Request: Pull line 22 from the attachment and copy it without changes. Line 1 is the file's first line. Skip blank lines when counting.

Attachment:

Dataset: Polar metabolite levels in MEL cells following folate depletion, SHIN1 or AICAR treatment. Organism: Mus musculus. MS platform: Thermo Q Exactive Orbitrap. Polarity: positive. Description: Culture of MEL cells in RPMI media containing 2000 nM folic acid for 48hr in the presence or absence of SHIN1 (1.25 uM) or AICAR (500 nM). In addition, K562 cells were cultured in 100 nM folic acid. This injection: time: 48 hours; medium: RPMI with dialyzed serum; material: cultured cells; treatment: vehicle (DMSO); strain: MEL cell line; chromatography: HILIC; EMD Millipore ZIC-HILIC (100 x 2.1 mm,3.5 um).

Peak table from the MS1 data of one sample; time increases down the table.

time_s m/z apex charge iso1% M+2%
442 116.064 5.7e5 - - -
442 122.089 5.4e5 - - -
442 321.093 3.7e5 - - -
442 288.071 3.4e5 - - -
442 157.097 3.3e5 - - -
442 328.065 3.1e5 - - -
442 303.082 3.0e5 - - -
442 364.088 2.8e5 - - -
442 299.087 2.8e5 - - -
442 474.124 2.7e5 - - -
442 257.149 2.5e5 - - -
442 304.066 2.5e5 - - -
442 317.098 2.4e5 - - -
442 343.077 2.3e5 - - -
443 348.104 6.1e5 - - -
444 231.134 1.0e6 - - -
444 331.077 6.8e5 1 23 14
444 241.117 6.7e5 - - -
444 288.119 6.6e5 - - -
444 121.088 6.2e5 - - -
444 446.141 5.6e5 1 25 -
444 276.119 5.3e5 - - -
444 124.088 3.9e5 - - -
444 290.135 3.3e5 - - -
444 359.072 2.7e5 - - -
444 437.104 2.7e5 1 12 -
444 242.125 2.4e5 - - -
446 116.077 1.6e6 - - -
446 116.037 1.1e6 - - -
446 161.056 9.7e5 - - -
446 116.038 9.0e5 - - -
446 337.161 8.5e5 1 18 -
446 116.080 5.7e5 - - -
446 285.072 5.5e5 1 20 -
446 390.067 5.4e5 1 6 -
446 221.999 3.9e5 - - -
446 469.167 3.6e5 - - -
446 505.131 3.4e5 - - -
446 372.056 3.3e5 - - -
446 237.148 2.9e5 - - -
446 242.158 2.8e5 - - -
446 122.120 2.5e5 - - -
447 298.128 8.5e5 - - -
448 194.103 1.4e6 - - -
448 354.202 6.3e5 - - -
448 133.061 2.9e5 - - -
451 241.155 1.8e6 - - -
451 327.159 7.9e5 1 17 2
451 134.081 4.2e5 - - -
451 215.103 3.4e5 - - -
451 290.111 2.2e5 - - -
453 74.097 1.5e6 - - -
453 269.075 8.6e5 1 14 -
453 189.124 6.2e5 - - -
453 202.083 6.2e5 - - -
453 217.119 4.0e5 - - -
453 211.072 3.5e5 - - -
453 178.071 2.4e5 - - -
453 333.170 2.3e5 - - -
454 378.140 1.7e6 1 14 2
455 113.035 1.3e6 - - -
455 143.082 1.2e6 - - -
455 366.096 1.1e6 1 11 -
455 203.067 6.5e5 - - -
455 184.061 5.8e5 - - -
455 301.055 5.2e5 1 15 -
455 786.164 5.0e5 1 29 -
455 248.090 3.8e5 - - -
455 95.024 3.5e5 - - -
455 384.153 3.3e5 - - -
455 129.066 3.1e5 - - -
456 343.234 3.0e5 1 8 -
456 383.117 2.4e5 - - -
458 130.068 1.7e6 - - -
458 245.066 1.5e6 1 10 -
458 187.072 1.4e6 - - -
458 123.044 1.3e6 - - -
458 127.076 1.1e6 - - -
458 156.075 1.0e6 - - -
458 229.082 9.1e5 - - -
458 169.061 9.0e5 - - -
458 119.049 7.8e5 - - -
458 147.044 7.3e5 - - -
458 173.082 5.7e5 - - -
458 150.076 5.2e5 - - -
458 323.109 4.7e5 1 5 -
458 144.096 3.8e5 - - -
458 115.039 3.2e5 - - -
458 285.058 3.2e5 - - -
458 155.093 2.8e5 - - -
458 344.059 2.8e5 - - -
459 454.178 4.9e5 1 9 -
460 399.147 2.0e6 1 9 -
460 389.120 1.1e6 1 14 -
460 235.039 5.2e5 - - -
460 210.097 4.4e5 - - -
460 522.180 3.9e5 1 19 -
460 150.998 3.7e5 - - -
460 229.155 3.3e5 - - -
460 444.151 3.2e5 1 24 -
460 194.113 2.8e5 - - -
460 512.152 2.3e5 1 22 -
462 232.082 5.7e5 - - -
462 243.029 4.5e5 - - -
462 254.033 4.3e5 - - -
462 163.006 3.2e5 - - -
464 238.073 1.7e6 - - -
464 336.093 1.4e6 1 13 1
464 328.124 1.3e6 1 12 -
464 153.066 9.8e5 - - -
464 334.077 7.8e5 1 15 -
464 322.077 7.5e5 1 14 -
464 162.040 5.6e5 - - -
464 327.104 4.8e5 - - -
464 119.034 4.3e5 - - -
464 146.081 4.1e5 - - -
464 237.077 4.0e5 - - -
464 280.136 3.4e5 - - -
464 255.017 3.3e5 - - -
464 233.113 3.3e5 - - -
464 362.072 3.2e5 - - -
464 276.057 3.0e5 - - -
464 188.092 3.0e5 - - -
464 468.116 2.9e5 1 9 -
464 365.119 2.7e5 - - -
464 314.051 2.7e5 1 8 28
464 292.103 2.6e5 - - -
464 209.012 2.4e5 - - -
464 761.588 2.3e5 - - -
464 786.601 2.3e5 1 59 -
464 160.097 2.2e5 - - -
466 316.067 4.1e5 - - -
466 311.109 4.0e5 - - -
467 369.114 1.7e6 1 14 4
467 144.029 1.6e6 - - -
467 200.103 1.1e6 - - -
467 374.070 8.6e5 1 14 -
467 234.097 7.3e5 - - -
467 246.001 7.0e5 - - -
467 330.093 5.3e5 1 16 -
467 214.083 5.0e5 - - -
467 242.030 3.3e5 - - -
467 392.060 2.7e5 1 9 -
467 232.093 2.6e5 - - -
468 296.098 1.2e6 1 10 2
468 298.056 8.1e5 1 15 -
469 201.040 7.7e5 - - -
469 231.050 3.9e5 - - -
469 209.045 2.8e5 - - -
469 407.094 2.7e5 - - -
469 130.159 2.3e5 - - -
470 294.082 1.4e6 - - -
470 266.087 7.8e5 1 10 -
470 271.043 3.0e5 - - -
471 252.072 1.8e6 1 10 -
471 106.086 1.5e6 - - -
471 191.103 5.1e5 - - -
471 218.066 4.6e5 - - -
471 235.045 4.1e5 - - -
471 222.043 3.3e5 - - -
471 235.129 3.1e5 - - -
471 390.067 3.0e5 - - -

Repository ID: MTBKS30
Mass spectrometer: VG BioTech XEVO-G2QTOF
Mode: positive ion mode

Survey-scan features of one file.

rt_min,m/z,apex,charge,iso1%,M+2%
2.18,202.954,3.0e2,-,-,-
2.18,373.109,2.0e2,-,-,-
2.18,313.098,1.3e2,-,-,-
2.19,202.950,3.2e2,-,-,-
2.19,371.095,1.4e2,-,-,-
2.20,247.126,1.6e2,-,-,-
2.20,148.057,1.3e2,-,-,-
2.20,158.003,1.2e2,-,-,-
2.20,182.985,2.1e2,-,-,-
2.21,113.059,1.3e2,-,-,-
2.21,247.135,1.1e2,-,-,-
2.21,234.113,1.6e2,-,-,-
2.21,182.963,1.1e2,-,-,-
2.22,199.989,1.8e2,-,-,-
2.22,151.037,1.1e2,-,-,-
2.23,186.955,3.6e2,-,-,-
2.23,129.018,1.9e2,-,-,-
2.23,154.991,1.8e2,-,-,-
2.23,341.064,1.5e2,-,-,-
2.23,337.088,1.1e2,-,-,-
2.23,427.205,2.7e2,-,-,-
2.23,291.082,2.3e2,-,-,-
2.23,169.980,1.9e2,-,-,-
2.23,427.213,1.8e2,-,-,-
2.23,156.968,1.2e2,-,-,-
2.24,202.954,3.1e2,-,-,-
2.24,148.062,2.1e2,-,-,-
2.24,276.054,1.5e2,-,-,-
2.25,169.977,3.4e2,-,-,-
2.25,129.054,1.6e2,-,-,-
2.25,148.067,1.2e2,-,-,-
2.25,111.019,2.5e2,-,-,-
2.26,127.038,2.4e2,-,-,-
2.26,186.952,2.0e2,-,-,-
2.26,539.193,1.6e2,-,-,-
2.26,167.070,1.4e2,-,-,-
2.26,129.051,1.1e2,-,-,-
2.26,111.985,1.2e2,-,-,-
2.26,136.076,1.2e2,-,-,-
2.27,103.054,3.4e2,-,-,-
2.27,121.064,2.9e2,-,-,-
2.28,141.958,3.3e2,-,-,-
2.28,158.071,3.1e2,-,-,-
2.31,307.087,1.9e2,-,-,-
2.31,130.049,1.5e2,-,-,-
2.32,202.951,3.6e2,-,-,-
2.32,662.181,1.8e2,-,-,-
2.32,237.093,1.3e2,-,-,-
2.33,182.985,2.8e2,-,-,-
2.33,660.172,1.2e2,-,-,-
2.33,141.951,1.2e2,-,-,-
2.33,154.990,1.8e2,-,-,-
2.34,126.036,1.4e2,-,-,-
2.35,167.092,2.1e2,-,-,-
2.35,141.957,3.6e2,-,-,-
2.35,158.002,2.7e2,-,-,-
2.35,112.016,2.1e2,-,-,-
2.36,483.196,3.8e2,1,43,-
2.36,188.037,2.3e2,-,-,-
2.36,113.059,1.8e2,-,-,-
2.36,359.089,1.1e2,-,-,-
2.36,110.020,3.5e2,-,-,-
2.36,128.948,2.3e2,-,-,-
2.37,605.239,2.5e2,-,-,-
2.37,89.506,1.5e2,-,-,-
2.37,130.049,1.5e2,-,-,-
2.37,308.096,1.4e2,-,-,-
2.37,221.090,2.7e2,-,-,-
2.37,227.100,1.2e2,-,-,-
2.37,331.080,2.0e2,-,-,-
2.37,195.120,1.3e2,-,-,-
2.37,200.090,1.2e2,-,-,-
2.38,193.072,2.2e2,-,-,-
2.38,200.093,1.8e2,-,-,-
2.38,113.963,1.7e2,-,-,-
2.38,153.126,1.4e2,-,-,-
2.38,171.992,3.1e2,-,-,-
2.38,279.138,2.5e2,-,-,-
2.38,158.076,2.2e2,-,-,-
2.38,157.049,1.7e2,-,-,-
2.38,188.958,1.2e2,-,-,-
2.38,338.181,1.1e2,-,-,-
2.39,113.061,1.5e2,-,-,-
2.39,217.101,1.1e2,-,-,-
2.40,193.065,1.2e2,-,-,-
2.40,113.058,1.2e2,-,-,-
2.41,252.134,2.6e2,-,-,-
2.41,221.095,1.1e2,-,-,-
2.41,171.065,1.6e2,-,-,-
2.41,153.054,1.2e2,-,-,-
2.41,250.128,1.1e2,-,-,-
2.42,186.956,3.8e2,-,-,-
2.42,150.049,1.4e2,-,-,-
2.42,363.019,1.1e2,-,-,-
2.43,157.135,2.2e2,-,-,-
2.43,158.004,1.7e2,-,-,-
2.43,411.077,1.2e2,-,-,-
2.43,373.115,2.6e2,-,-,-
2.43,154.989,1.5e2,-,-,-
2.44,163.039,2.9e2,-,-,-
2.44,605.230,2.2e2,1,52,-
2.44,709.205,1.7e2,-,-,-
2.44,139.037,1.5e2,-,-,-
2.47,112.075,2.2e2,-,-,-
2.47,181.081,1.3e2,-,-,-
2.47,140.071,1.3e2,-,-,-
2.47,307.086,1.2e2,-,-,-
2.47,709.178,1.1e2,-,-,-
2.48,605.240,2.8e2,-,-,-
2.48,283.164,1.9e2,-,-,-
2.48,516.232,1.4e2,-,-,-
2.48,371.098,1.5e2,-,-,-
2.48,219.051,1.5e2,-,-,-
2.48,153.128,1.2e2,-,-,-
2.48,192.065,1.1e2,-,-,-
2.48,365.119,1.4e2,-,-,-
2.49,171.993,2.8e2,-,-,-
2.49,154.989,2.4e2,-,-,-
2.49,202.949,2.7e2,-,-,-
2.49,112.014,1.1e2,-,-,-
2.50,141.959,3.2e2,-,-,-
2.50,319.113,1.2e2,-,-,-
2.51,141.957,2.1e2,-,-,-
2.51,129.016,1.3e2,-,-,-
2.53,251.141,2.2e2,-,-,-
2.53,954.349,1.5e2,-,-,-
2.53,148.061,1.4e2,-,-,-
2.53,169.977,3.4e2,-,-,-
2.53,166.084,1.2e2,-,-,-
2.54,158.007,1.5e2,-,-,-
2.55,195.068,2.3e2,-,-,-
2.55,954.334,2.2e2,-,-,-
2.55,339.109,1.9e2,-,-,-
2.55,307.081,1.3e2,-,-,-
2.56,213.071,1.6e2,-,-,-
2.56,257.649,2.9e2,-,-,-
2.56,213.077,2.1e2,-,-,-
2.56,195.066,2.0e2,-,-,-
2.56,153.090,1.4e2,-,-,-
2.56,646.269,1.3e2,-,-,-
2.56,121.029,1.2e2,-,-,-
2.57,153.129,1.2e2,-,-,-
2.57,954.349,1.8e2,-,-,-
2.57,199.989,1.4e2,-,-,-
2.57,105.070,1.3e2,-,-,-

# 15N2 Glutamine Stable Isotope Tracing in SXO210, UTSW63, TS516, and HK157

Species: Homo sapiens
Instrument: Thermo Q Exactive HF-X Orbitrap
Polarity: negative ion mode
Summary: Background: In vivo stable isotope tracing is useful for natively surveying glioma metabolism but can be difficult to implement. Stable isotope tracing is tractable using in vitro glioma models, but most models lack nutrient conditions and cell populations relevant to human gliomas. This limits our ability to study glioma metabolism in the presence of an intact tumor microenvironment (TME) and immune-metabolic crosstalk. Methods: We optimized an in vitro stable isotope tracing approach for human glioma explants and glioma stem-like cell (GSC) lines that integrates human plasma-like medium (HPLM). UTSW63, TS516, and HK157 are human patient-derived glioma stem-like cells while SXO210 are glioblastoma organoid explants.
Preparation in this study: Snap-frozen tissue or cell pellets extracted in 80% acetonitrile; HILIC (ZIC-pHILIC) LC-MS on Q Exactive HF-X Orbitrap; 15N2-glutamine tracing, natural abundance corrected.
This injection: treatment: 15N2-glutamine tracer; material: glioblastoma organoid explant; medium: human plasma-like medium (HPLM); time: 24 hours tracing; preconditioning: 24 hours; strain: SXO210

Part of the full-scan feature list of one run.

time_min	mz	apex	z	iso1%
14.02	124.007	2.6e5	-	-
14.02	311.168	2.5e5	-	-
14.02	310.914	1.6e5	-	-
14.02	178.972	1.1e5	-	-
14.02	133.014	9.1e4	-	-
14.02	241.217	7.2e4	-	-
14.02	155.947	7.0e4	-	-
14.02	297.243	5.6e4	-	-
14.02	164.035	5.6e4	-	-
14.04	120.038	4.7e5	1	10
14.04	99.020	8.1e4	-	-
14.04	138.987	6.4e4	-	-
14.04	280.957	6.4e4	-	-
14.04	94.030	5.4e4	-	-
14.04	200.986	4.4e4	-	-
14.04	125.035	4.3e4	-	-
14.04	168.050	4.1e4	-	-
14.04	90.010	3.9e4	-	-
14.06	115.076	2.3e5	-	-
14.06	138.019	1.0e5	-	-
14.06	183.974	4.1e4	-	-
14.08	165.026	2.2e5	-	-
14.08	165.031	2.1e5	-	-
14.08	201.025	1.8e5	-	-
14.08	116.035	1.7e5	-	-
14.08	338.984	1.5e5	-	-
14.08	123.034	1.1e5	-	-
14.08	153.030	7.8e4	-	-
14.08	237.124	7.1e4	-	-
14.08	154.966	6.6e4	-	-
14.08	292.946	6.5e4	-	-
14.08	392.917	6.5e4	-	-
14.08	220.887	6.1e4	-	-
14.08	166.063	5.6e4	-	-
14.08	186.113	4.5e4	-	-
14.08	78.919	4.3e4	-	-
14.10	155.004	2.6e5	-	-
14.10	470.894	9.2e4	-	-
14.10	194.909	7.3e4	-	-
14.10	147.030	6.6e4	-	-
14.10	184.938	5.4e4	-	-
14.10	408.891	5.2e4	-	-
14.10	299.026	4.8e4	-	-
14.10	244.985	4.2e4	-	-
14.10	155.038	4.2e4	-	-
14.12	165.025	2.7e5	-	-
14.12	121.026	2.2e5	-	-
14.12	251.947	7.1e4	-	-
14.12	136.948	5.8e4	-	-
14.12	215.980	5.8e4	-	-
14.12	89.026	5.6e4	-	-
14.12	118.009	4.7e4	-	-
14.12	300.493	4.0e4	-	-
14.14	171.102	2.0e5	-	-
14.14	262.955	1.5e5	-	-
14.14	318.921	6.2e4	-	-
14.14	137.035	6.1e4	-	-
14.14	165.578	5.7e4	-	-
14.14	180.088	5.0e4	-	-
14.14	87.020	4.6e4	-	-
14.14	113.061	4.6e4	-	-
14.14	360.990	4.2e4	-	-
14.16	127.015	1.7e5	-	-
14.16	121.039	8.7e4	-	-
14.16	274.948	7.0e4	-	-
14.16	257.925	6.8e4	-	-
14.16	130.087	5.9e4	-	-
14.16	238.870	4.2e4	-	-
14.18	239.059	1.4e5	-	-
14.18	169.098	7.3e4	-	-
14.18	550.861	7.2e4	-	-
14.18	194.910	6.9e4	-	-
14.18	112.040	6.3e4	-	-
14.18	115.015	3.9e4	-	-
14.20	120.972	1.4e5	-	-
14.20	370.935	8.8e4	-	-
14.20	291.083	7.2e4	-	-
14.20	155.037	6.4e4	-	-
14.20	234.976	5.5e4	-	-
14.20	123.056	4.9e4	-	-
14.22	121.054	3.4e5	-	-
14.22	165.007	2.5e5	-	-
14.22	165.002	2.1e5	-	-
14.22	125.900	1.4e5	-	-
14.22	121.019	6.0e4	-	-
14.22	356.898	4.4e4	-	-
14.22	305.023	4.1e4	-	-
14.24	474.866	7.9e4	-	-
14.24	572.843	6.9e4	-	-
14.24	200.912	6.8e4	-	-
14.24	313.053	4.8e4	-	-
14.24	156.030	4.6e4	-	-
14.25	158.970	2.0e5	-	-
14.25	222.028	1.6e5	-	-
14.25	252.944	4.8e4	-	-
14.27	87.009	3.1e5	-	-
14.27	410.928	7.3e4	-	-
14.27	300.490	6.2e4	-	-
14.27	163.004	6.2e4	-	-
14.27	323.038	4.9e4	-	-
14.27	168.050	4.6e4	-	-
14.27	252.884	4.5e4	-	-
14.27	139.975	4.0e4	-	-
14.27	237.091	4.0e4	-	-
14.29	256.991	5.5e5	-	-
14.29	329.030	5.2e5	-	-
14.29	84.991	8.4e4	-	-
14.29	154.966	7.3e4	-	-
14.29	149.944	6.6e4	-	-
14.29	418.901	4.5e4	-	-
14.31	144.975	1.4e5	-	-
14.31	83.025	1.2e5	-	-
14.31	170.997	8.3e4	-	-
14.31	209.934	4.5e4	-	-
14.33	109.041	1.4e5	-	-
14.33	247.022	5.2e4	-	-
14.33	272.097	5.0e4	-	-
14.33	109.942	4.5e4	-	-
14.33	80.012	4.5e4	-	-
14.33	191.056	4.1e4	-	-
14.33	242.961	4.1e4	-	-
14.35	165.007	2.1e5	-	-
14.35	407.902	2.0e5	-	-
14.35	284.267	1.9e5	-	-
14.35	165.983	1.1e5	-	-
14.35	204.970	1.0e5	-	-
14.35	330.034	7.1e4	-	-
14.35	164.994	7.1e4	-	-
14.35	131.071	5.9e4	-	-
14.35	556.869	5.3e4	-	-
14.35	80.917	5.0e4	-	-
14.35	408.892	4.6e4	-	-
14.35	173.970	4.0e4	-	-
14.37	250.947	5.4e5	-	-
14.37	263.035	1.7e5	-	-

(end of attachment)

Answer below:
444 288.119 6.6e5 - - -